There seems to be an opportunity here for platform vendors like Microsoft or Apple to be a bit more aggressive about "this application is what's slowing you down" notifications. (With the ability for the user to say "yes, I'm editing a 4-hour movie, don't warn me about this app again".)

Don't Apple already do something similar for battery hogs? May be misremembering, but I'd have thought a similar principle applied.

Half the challenge of course would be dissuading the vendor from excluding their own apps from these notifications.

Microsoft did something similar for every browser that wasn't Edge.

But yes, on OS X, the battery drop-down will list any apps that are consuming significant amounts of energy. For me these are constantly Chrome and Intellij IDEA.

> For me these are constantly Chrome and Intellij IDEA.

Well, JetBrains is one of few choices that's even more of a hog than Atom.

Does Atom provide a GUI, ER or UML designer out of the box?

I don't know. Atom is too slow for me as well. I generally use VS Code or just VIM.

  > There seems to be an opportunity here for platform vendors like Microsoft
  > or Apple to be a bit more aggressive about "this application is what's
  > slowing you down" notifications.
Once I wanted my desktop's features in a phone. Now I want my phone's features on my desktop.

"want", for sufficiently well-chosen values of "want." ;-)

Every time you hear someone complain about how their new PC is so slow to do $trivial_task, think again. Most users unfortunately don't know any better, nor have the inclination to teach themselves to.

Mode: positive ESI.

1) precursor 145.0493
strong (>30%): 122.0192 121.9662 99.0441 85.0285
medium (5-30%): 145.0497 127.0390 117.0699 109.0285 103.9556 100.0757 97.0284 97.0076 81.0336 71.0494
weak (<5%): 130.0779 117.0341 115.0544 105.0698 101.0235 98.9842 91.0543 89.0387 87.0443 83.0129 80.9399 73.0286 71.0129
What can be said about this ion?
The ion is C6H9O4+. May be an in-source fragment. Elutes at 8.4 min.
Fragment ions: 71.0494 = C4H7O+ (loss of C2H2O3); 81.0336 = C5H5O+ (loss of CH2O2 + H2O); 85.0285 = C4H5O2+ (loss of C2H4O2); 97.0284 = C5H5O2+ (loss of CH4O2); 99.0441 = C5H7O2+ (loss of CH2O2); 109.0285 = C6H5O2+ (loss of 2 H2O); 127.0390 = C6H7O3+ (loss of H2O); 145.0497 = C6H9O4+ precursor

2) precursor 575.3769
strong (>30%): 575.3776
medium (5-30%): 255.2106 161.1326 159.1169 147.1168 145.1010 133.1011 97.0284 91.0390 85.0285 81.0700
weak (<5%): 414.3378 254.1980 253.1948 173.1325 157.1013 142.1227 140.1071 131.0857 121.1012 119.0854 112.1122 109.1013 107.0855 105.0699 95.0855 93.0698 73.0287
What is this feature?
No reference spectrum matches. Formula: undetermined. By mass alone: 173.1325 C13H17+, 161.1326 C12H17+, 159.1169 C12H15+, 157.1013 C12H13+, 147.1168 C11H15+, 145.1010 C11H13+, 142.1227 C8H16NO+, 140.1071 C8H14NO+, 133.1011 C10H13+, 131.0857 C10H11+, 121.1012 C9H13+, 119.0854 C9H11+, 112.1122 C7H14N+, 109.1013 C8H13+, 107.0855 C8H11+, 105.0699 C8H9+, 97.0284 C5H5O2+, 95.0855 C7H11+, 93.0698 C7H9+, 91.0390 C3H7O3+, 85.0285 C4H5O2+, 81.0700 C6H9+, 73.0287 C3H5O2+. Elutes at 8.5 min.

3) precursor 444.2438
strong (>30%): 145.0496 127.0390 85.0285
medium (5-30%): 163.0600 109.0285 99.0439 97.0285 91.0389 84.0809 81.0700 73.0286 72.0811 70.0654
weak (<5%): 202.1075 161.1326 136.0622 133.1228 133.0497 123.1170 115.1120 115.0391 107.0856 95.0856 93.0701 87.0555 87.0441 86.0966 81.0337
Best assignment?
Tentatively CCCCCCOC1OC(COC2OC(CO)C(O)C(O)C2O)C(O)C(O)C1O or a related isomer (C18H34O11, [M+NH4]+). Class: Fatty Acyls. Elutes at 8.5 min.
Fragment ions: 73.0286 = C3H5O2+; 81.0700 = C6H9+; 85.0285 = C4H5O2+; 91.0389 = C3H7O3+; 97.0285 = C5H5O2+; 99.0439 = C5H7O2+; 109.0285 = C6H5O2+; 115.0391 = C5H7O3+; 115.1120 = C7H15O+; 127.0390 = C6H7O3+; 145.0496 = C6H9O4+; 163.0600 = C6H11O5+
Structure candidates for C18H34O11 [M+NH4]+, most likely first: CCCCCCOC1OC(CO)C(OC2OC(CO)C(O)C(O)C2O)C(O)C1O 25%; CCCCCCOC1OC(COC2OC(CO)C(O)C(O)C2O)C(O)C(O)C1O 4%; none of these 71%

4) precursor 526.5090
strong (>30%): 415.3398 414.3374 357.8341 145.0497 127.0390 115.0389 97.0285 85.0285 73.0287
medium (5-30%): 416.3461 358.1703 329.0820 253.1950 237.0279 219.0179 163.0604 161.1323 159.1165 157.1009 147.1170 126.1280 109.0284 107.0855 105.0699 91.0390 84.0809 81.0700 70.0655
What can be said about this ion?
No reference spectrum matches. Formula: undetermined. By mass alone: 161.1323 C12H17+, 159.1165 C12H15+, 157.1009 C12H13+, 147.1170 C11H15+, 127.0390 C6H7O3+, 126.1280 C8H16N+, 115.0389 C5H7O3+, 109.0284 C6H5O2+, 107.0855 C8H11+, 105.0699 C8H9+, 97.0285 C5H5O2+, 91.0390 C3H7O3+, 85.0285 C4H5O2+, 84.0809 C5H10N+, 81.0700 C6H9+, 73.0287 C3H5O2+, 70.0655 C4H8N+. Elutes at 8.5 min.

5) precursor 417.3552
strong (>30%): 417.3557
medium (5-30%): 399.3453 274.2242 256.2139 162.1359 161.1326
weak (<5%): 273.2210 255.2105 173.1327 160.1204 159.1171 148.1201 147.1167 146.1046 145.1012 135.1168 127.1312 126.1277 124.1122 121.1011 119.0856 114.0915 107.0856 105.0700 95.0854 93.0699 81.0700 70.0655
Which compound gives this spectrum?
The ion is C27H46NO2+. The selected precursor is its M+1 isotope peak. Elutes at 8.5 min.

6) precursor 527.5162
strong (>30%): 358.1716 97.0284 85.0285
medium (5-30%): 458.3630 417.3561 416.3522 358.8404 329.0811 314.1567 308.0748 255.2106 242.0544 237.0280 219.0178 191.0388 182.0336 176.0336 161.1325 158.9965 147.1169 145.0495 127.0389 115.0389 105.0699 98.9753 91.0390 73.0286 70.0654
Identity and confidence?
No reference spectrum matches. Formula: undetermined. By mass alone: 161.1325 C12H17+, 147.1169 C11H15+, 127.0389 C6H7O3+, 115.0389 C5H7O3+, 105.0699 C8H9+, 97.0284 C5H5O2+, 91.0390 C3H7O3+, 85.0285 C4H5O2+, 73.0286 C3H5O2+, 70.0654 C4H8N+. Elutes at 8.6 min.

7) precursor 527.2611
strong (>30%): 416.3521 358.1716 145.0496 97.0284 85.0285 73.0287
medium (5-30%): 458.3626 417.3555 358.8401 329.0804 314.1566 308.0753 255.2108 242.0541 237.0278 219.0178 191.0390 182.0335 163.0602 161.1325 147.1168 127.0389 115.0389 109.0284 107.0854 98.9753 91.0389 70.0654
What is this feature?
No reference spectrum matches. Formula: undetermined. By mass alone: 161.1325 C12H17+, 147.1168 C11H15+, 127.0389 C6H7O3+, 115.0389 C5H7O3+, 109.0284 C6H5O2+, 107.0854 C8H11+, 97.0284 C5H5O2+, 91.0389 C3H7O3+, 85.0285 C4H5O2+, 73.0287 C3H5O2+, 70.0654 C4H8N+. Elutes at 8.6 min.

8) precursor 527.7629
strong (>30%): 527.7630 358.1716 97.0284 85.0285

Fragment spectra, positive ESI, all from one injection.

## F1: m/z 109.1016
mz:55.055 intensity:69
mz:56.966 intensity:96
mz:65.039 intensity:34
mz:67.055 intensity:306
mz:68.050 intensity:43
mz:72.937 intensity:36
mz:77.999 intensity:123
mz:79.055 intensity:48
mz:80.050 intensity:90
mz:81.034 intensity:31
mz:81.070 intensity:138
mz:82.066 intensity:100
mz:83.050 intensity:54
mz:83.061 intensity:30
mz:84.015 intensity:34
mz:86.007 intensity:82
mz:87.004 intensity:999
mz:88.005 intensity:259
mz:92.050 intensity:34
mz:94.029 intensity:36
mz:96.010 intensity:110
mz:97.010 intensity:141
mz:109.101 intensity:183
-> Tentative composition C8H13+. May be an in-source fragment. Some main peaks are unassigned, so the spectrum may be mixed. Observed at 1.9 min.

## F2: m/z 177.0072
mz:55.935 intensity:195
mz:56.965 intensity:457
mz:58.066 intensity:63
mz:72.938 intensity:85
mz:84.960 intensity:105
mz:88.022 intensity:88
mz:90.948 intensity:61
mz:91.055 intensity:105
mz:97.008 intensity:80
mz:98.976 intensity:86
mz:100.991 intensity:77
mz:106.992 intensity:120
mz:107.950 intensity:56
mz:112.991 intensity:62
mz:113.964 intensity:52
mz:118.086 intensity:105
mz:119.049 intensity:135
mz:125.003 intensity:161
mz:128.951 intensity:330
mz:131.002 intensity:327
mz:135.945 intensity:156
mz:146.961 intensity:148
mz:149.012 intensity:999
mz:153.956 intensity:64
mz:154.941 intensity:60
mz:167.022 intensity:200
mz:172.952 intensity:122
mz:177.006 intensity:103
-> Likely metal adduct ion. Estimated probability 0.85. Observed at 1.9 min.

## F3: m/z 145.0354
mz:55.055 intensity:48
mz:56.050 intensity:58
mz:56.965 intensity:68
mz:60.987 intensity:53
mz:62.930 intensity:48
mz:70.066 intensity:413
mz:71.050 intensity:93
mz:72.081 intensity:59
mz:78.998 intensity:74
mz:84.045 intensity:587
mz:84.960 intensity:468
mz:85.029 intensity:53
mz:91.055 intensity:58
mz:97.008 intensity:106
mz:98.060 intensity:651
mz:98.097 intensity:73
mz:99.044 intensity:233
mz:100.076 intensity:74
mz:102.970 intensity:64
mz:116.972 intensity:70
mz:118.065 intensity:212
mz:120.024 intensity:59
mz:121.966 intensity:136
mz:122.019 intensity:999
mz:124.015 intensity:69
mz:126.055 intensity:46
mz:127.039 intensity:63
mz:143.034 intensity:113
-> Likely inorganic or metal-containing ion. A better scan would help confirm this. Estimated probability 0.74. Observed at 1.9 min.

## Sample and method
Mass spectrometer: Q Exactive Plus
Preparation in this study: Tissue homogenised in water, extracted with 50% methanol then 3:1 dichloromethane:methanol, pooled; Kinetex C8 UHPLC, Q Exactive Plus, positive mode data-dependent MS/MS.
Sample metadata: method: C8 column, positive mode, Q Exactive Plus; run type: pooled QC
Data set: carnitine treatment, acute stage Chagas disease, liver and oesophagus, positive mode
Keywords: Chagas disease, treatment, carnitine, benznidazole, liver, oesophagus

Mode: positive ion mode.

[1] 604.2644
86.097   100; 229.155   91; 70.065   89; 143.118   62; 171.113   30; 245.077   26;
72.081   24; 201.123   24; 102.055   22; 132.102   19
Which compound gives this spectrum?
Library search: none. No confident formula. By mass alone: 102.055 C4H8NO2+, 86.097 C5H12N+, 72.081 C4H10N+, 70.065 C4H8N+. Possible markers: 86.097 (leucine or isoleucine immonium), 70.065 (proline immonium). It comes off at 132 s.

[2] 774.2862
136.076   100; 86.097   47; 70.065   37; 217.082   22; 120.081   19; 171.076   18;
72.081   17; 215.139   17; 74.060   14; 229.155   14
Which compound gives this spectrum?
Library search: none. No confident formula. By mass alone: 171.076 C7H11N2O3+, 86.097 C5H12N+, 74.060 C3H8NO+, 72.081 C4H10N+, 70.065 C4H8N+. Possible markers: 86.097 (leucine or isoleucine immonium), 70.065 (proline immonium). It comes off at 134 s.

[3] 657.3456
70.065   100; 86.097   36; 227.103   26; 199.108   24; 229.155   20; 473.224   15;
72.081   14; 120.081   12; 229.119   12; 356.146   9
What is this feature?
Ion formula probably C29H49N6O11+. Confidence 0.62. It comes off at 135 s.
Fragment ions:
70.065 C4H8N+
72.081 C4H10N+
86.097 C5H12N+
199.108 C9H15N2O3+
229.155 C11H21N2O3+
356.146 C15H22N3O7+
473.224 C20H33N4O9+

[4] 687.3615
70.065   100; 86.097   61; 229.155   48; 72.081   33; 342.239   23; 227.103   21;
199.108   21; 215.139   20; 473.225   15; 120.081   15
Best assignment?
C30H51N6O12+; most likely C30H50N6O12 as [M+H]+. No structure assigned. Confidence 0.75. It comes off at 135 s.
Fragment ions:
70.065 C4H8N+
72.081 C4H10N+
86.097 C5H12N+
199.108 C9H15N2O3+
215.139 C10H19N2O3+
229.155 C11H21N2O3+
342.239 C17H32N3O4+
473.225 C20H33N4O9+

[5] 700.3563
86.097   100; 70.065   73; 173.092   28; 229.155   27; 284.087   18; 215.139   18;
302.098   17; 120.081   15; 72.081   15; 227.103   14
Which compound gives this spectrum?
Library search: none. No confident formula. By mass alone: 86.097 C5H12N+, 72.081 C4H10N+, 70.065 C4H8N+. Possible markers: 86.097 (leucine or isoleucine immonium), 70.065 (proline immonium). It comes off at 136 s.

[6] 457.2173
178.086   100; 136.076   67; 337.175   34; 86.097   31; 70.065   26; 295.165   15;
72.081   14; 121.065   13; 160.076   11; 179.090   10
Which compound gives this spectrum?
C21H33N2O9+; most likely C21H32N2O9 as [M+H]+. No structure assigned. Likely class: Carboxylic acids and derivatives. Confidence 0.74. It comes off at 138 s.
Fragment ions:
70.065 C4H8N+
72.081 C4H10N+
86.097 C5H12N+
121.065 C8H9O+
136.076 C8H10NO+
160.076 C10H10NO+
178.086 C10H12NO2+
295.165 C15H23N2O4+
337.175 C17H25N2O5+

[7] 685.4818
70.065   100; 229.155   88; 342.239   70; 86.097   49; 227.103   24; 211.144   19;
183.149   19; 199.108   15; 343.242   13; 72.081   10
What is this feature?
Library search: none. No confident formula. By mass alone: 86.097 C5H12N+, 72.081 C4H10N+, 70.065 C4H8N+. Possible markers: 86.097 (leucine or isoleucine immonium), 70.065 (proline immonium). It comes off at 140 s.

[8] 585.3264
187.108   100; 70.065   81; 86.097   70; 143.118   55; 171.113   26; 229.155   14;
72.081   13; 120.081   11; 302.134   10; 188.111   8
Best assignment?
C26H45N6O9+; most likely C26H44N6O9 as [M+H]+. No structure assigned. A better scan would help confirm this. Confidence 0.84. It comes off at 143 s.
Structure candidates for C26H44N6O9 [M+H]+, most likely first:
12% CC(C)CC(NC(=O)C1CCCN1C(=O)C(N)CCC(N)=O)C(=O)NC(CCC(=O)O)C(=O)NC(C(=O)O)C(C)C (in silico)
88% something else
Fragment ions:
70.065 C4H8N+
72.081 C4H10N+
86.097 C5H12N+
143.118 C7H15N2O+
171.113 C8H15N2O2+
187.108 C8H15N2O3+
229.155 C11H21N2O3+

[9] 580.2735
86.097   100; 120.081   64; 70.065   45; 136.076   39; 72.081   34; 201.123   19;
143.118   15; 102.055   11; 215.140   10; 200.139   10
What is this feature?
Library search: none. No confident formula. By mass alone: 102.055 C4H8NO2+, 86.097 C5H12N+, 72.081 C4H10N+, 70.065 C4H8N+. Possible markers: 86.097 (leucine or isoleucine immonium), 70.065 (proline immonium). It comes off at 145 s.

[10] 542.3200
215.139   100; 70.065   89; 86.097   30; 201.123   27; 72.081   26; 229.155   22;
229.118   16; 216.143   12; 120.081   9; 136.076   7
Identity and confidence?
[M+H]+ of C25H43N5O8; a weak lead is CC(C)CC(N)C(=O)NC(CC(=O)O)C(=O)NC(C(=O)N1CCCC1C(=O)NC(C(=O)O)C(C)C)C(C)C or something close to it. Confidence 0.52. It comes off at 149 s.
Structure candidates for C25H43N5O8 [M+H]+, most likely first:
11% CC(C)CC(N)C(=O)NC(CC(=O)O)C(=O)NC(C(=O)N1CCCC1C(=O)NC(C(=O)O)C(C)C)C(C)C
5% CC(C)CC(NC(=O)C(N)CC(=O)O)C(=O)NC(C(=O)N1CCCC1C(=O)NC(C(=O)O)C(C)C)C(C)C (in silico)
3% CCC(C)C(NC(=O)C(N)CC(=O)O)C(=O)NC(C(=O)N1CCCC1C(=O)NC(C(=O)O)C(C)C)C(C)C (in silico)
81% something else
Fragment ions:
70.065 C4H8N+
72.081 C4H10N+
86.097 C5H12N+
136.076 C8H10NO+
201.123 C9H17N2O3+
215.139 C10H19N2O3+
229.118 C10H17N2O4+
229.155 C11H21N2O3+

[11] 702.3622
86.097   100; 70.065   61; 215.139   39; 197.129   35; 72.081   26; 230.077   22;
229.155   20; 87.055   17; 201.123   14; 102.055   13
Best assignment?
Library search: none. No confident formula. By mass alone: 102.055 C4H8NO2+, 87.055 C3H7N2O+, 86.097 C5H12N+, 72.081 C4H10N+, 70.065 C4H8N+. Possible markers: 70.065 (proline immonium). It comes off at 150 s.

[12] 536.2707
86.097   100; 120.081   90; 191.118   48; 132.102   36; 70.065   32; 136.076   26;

This reminds me of the 'dir' test my friends and I used to gauge computer speed in the DOS era. Listing directories was so common its speed was easy to notice and compare to other machines.

Modern OS's don't really have an equivalent to that. Probably because usage has become more fragmented.

Disk space has increased by orders of magnitude. Downloading an additional 500MB Of stuff seems like a completely worthwhile trade off for me if it means that the application I’m using is supported on Windows, Mac, and Linux, as opposed to the previous situation where uTorrent was a Windows only app, Transmission was a MAC only app, and then after many years they came over to the other side but with half baked functionality, and no where in there was a Linux option (or if it did arrive, it was even later). Compare that to Slack, or VS Code, which were available on Windows, Mac and Linux almost immediately, all while maintaining feature parity.

Average machines in 2006 were mostly desktops with hard drives of 80/120/160GB. Average machines in 2019 are mostly laptops with 500GB/1TB of storage in many cases much much faster ssds. This is less than one order of magnitude in the last 13 years. I personally would like to use that extra space for useful tools and multimedia not bloated chat apps.